First United Methodist Church’s hearing loop technology received an upgrade last month.
“The previous loop just went around the outer edge of the church,” said Rev. Dee Ann Woods, the church’s pastor.
The installation of that loop took place about seven years ago and was among the first in Waupaca.
The system had a weak signal in the center of church, Woods said.
A member of the congregation brought the issue to the attention of the pastor.
The member’s father is in his 90s and had difficulty hearing from where he sits in the church, in spite of the hearing loop the church already had.
“Professionals came in and tweaked it,” Woods said.
David Scroggins, of DRS Sound, Inc. in Kiel, Wisconsin, and Jean Lulloff, of Loop Solutions, worked together and donated their time and equipment for the church’s upgrade to bring it up to the international standard, she said.
“The company also donated an amplifier specifically designed to work with the loop system,” Woods said.
The upgrade took place about a week before Christmas, and in addition, they installed a hearing loop that day at St. Mary Magdalene Catholic Community.
Area libraries, Riverside Medical Center’s waiting room, several other churches and Waupaca High School’s Performing Arts Center also have hearing loops.
“Those with hearing challenges who have a hearing aid with the T-Coil push a little button, and whatever is going through the sound system comes directly into their ear,” Woods said.
The T-coil, or telecoil, is a small coil built in most hearing aids.
When that setting is selected, the signal from the microphone or public address system is received wirelessly in the T-coil by magnetic induction.
The person’s hearing aid picks up the sounds spoken into the public address system’s microphone rather than the hearing aid’s internal microphone.
The technology reduces background noise, which means the listener is better able to understand what is being said.
A loop system includes a microphone to pick up the spoken word, an amplifier to process the signal and a wire placed around a room’s perimeter to act as an antenna to radiate the magnetic signal to the hearing aid.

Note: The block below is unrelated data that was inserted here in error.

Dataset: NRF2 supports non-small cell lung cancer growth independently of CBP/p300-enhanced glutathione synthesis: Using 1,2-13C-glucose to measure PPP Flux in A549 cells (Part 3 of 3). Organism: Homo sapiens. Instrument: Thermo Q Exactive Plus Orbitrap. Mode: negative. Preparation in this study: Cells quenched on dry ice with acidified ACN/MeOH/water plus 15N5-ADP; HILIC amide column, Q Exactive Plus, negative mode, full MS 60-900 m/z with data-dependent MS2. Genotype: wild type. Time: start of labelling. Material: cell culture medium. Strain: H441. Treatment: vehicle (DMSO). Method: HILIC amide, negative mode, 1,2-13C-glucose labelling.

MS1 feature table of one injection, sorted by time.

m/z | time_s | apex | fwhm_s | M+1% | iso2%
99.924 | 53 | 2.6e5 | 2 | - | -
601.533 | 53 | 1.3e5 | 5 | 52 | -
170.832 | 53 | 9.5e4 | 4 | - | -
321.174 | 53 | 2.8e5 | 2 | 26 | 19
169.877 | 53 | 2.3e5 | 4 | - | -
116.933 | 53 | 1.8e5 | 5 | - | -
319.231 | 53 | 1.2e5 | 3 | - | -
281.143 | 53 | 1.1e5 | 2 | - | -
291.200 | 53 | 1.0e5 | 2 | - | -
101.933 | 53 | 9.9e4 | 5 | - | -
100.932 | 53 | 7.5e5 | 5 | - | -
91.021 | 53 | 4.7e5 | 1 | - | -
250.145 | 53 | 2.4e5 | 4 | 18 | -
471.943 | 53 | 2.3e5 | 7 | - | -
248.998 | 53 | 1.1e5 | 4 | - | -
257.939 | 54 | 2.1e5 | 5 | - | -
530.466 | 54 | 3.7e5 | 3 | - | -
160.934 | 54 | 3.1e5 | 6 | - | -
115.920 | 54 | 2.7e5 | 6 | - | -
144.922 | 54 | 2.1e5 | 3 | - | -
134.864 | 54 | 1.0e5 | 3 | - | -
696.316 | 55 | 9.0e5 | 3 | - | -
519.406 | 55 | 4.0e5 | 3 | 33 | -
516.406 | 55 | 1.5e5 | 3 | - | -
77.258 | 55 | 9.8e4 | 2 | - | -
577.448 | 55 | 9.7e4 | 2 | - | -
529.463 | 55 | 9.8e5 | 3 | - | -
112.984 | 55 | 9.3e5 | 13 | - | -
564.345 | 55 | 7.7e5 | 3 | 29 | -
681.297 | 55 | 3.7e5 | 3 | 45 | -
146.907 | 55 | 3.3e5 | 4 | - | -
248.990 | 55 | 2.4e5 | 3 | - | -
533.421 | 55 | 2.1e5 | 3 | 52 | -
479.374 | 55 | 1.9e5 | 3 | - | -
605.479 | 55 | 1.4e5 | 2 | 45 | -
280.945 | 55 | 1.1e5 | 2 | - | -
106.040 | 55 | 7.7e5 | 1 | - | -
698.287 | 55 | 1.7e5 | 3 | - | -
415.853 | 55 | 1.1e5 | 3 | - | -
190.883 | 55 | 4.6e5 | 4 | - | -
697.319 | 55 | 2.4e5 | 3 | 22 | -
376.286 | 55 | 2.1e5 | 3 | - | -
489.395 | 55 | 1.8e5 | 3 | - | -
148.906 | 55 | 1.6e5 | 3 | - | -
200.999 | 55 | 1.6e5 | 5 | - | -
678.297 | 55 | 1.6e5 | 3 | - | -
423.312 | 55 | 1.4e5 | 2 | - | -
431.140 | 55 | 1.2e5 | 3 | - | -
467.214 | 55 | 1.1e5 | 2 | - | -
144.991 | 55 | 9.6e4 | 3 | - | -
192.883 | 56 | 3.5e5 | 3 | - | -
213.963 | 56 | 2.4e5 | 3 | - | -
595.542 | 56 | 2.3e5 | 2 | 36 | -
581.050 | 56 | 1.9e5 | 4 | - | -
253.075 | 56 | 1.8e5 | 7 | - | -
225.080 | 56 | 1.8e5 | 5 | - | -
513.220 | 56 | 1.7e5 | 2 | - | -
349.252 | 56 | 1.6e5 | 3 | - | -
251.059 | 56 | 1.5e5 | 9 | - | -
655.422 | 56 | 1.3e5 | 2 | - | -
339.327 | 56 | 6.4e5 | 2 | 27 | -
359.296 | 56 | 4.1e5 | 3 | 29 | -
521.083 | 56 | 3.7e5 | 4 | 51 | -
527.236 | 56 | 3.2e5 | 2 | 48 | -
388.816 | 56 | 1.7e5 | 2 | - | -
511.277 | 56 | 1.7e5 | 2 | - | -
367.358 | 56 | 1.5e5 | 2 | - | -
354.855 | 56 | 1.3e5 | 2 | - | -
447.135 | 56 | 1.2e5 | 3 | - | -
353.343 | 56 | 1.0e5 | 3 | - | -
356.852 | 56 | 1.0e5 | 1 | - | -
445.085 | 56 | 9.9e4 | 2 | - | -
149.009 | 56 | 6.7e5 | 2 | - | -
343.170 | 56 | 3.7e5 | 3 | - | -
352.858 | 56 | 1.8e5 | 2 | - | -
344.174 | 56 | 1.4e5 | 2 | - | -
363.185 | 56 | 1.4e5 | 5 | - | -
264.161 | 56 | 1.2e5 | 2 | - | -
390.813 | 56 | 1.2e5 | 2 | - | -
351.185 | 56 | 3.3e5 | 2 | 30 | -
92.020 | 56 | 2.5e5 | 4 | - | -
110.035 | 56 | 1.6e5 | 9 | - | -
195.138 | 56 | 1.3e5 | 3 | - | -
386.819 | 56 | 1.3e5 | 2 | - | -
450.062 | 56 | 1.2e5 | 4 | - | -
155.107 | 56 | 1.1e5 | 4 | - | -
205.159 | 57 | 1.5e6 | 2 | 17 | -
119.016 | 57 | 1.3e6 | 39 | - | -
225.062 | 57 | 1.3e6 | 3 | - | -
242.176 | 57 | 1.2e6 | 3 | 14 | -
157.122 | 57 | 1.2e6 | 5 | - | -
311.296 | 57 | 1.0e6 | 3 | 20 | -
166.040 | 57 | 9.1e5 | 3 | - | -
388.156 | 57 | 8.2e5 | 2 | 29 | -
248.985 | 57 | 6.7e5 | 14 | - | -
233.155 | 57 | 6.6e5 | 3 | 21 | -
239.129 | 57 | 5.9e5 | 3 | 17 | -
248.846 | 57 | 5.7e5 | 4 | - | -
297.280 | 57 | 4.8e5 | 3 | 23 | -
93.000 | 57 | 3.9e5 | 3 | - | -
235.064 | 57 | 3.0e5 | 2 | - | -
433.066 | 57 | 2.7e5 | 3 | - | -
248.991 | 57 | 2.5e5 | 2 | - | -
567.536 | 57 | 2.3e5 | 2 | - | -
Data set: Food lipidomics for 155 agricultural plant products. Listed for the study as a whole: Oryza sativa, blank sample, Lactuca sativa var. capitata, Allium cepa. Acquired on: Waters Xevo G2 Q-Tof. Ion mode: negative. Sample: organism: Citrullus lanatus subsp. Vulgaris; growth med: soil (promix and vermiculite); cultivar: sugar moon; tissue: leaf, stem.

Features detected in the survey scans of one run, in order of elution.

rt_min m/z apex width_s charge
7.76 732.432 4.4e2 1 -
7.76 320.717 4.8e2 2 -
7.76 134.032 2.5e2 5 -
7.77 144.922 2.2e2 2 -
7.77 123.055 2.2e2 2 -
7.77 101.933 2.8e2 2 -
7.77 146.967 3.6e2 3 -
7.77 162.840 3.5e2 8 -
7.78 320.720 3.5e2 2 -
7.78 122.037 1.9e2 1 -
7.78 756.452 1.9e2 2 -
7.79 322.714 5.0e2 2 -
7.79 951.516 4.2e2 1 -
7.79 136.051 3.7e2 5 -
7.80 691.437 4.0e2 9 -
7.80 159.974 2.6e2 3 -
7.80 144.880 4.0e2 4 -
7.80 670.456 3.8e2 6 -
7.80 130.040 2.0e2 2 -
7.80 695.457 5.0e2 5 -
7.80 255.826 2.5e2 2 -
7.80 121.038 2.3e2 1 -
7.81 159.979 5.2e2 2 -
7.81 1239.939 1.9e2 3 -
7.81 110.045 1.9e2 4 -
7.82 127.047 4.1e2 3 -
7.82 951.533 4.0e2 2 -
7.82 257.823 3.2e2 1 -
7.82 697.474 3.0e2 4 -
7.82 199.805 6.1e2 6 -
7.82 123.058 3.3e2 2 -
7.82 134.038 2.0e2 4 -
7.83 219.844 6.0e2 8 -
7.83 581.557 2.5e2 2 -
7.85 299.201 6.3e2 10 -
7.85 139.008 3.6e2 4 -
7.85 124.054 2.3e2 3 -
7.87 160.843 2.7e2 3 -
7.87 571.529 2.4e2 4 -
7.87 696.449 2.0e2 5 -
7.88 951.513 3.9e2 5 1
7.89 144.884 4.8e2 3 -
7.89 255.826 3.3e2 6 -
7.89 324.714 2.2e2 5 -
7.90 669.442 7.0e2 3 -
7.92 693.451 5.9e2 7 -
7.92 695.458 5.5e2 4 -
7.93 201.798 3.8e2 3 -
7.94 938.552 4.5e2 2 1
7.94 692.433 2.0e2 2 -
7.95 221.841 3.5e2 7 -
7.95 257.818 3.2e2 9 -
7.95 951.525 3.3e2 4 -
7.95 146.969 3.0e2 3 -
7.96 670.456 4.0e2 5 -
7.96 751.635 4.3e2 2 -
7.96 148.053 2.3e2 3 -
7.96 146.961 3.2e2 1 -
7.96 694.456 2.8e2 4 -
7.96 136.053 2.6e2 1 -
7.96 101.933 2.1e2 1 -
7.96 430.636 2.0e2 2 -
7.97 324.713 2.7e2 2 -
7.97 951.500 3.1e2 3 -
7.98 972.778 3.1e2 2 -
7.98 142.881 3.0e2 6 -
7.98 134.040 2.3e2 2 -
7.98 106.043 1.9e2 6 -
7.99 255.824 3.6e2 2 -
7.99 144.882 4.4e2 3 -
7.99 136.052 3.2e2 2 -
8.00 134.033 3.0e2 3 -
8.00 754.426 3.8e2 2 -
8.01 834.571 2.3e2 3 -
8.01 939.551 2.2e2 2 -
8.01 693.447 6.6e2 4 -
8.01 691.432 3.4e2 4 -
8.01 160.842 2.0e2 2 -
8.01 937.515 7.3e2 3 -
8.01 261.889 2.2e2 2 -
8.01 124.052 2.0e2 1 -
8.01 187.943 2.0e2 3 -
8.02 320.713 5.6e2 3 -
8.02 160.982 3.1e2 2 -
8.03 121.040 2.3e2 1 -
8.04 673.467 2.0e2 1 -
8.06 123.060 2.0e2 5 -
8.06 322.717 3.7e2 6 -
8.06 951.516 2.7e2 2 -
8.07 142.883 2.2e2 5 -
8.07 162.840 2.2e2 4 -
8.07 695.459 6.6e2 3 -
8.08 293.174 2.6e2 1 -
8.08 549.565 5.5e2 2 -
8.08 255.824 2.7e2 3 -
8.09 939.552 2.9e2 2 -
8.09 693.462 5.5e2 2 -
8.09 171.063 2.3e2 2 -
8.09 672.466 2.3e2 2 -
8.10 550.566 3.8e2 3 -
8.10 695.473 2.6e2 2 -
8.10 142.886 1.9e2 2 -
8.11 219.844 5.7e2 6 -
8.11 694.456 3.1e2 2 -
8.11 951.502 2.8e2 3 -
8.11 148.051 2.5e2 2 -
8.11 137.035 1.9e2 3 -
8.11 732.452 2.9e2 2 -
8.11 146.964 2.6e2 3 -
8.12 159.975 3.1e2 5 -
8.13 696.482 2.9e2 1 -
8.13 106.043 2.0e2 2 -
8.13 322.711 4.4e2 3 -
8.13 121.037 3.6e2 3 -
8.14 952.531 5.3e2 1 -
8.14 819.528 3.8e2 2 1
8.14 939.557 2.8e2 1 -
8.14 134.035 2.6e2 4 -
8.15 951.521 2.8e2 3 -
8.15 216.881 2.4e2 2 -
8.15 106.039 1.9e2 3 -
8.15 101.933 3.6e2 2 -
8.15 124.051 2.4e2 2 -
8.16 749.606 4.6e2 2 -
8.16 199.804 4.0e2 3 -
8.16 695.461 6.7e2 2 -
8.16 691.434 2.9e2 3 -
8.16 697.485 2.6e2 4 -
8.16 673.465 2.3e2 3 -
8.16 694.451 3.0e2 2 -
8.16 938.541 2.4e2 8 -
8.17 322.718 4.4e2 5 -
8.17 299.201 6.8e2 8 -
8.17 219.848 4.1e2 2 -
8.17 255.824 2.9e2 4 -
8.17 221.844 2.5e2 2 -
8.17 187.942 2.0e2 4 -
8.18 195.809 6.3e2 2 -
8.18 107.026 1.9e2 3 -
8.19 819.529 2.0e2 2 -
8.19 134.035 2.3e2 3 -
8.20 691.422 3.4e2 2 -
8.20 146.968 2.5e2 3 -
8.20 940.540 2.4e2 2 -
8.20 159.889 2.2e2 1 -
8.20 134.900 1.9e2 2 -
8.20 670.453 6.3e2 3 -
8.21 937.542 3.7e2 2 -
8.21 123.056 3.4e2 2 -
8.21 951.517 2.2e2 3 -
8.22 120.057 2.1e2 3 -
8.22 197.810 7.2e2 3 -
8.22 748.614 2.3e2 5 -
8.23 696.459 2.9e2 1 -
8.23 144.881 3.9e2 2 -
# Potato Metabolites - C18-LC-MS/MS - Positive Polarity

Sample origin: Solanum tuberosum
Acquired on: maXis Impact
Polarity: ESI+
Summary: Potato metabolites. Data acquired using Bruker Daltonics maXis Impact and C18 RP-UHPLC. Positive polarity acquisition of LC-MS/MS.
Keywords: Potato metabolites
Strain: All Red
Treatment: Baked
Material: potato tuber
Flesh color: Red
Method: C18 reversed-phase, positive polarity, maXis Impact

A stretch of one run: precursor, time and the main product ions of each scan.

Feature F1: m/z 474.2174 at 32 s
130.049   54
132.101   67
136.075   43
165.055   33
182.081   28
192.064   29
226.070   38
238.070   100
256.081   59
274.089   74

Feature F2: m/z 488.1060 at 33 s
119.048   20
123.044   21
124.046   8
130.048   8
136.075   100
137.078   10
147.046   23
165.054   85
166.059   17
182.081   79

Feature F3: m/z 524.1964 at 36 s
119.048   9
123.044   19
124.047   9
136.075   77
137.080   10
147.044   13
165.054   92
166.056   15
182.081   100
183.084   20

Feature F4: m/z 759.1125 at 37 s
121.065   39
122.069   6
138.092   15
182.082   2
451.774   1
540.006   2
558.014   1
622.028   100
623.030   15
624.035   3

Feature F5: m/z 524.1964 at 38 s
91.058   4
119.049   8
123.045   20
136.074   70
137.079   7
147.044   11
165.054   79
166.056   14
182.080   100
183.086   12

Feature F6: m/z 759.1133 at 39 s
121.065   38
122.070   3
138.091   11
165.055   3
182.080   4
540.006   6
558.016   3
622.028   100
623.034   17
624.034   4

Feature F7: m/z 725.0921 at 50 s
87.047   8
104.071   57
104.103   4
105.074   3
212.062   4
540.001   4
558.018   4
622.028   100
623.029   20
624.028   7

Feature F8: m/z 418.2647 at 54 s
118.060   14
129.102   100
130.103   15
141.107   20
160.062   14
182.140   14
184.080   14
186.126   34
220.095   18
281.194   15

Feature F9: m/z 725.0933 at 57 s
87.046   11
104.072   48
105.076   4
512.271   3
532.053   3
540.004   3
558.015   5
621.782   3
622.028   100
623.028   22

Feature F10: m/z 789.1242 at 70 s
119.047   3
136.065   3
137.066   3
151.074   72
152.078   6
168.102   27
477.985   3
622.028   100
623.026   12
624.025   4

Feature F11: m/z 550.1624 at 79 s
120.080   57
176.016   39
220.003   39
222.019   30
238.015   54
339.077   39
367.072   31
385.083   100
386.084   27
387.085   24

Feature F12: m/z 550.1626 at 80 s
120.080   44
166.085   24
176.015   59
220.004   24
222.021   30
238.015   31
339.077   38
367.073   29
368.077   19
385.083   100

People who have hearing loss but do not have a hearing aid may pick up an external hearing device in the church’s reception area.
That device is worn around the person’s neck and includes an ear bud. A button on the device turns on the system, Woods said.
She said what is important for all congregations is that everyone who speaks uses the church’s microphone.
At First United Methodist Church, an image serves as a reminder for people with hearing aids to turn on the T-coil button on their hearing aid. They see that image as they walk into the church and are greeted.
Woods is already receiving feedback about the upgrade.
“We used it for the children’s program and Christmas Eve as well,” she said.
Somone who attended the children’s program commented on the quality of the sound, Woods said.
She said the smile on the face of the 90-something member of the church, who had problems hearing the service before, showed how he felt.
Woods also said that some Baby Boomers who have hearing loss do not want that fact to be known.
The hearing loop system is a discreet one.
“You just push a button. It just helps all around for anybody who needs the boost and to know if they don’t have a hearing aid, they can wear an external hearing device and be able to hear so much more closely,” she said.